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We have combined these two powerful search tools into a single Find a Plant service searching over 250,000 plant records.
Virtually all of the features of the old searches are still available and in addition we have added several new features to create a more comprehensive and user friendly search experience.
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AGM plants have been through a rigorous trial and assessment programme. They are:
With more and more gardeners starting to grow vegetables, one of the first things they realise is how many different varieties there are of each crop. Why should we pick one, rather than another?
Luckily, when it comes to choosing the pick of the potatoes and the cream of the carrot cultivars, help is at hand. The RHS Award of Garden Merit (AGM) gives gardeners a guide to failsafe choices, and is the result of meticulous trials with all the available varieties of each crop grown side by side, allowing RHS experts to pick the best.
Flavour and a heavy crop are obviously vital, but for newcomers to veg gardening other factors are also important. When you’re getting started, varieties need to be easy to grow, and disease resistance is a big bonus. The seeds need to be easy to find in garden centres and catalogues – and, we hope, not too expensive.
So, taking all that into account, here are 10 good vegetable varieties specially suited to newcomers to veg growing.
The problem with so many cherry tomatoes is that they tend to be eaten before they even reach the kitchen! ‘Sweet Million’ is a tasty, sweet, 'eat whole' cherry tomato for growing outside in the open garden. Expect about 23 fruits in each cluster, each a neat bite size 1in (2.5cm) across, that keep in good condition for a long time when ripe.
There’s something about growing your own tomatoes that excites veg gardeners – probably because they often taste so much better than those from the supermarket. 'Marmande' is a big beefsteak tomato with bright red fruits about 31/2in (9cm) across – ideal for burgers. The flesh is solid, the flavour is good and in an unheated greenhouse plants can produce an average of 45 tomatoes each.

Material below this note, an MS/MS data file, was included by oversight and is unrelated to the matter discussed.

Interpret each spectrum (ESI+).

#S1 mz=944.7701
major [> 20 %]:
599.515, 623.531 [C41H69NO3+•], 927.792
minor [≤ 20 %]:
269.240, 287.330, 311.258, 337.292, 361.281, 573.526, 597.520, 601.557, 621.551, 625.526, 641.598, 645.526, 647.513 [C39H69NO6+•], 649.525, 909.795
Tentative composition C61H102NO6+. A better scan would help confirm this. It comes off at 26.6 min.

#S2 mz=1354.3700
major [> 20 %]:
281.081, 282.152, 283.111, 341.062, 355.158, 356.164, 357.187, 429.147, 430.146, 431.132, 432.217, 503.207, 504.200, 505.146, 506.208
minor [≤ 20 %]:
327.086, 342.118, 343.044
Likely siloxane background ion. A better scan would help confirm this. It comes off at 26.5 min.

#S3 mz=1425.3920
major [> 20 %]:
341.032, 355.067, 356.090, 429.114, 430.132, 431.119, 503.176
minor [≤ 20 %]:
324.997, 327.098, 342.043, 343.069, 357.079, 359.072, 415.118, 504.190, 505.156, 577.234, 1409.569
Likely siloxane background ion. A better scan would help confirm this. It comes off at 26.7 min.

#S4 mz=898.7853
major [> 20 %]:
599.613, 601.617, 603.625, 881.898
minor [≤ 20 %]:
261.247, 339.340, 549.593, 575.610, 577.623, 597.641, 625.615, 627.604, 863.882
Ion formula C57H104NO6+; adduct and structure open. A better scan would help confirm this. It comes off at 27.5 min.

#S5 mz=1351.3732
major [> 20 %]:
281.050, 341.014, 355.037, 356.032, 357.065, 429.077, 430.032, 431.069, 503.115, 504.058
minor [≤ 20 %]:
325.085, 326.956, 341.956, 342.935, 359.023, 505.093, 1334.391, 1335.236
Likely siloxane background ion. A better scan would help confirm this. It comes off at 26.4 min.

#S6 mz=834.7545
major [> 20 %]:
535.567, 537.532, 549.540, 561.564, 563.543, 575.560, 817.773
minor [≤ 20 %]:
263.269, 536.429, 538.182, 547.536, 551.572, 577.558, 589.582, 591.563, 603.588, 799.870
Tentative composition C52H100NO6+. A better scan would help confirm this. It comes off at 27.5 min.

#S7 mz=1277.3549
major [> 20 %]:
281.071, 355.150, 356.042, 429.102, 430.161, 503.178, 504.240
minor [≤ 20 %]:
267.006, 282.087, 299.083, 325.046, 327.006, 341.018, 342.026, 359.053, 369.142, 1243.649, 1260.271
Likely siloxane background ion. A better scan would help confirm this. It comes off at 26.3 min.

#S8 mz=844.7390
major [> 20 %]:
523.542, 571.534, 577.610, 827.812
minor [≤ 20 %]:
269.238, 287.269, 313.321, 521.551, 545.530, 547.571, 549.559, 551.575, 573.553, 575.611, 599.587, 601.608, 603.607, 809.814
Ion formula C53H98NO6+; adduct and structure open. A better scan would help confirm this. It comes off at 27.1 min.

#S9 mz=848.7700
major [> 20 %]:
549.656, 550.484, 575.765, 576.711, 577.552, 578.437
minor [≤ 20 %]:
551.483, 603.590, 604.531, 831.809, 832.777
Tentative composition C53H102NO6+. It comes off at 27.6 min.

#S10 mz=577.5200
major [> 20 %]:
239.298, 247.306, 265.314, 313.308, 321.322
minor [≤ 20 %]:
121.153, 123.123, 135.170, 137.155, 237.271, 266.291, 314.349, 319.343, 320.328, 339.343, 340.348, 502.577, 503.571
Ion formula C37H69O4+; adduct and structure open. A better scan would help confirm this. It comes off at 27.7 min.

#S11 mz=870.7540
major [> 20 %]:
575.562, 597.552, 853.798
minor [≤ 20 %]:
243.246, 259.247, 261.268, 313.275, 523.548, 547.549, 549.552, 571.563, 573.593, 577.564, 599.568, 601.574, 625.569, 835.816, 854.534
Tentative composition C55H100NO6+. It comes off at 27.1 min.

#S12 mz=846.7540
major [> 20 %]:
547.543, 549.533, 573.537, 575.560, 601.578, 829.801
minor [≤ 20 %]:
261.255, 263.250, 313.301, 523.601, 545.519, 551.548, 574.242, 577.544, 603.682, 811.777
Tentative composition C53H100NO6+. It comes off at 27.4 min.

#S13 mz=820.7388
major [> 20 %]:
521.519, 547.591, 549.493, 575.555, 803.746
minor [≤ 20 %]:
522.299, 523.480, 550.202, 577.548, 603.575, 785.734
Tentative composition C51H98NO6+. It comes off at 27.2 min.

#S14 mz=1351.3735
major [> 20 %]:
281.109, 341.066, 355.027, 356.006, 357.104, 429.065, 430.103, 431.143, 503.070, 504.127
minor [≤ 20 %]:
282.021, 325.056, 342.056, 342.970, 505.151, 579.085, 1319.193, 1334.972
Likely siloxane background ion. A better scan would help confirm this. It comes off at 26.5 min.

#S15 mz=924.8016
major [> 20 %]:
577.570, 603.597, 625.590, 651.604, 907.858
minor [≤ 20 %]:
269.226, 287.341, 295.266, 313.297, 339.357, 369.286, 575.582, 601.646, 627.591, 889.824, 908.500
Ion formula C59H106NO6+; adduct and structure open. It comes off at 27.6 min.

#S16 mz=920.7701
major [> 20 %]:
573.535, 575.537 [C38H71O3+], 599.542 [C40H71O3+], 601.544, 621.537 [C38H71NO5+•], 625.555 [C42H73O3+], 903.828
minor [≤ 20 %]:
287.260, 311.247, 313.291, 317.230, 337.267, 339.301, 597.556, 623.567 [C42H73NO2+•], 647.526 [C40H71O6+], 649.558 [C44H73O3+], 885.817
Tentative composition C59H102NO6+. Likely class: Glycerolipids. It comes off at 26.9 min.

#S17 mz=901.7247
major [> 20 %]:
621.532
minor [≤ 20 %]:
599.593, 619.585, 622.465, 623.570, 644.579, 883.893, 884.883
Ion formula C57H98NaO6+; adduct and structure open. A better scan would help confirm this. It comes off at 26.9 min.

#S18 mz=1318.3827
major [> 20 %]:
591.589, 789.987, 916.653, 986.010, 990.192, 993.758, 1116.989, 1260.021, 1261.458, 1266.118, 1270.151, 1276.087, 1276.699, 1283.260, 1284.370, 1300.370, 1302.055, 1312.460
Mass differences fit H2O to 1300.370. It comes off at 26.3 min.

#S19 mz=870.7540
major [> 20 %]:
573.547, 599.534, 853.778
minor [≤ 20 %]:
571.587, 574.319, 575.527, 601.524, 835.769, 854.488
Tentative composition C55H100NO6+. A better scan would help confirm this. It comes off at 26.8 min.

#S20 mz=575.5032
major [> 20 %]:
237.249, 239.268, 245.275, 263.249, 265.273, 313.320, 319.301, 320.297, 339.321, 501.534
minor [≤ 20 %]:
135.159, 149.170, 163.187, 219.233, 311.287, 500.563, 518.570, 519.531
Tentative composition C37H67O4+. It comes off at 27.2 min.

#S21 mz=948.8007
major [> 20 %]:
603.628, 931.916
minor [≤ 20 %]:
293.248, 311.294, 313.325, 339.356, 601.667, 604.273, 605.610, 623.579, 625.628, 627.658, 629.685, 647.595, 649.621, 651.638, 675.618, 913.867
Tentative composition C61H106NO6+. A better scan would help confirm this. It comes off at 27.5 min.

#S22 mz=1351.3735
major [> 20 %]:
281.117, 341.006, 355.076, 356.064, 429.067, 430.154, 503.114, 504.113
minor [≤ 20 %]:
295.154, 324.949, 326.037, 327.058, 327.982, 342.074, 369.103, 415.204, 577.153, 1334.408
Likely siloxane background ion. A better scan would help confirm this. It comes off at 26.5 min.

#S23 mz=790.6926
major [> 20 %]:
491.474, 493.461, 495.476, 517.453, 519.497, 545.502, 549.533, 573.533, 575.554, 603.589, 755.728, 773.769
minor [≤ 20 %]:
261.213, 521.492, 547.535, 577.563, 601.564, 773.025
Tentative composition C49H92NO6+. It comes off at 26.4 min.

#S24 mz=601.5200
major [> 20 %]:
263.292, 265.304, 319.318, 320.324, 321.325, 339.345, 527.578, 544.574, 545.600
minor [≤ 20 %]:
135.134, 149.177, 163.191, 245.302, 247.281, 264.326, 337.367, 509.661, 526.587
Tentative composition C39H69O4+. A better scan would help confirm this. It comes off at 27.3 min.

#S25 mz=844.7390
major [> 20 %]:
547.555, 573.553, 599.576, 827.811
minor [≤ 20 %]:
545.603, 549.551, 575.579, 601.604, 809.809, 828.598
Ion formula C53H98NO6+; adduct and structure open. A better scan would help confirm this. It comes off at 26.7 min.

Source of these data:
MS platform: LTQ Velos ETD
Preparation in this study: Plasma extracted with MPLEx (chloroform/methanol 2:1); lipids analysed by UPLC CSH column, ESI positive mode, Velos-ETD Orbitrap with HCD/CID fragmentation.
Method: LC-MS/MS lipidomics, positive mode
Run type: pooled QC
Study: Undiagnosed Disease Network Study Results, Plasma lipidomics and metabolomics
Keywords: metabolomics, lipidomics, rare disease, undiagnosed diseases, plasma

Radishes are one of the quickest of all vegetables to grow, ready to eat in just a few weeks. ‘French Breakfast 3’ is an improved form of an old favourite with red cylindrical roots just over 2in (5cm) long, the bottom quarter of which are white. Sow small rows every two weeks from March to September for a continuous supply without a glut.
‘Charlotte’ is a potato that does well planted in rows in the traditional way, and also crops well when grown in containers. Ranked high for flavour, its attractive oval tubers are ready from June to August and are lovely steamed or as a salad potato. Also, although not completely resistant, ‘Charlotte’ tolerates potato blight disease better than most.
Onions grown from sets must be about the easiest of all vegetables to grow. 'Sets' are simply baby onions that develop into full size onions in just a few months. ‘Sturon’ is an old favourite that compares well with newer varieties. Its almost spherical bulbs are about 3in (7.5cm) across with light brown skin and it never bolts.
One of the best of all vegetables in combining good looks, good flavour and being very easy to grow is the loose leaf lettuce 'Lollo Rossa'. Its frilly pinkish-red leaves surround a green centre and you simply pick the outer leaves, a few at a time, and allow the plant to produce more while all the while looking lovely. Simple.
The ‘Little Gem’ lettuce is the variety most often cited by gardeners and chefs as their favourite, and the improved variety ‘Little Gem Delight’ is especially well worth growing. This baby cos lettuce reaches just 7in (17cm) in height but is fat and very tightly filled, with a crisp yellowish green heart. The flavour is superb.
Crisp dwarf French beans fresh from the garden (by contrast with the limp specimens in the supermarket) are one of the joys of veg gardening. ‘Annabel’ is among the first to produce beans of a pickable size; the 10cm (4in) dark green pods are fat and fleshy and the plants are neat and compact so are less likely to blow over.
Traditional broad beans can be difficult to manage. They grow tall, especially when sown in the autumn, and need support to prevent them being blown over or weighed down by heavy rain. At about half the height of other varieties, ‘The Sutton’ can be sown from March to July to produce a succession of tasty beans for many months.
Beetroot is an easy and reliable crop - and is far more versatile in the kitchen than many people realise. ‘Boltardy’, which develops deep red roots just over 2in (5cm) in diameter, is especially valuable because it can be sown early and will not run up to flower as some other varieties do. The seed is also very economical.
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We're a UK charity established to share the best in gardening. We want to enrich everyone's life through plants, and make the UK a greener and more beautiful place.
Join the RHS today and get 12 months for the price of 9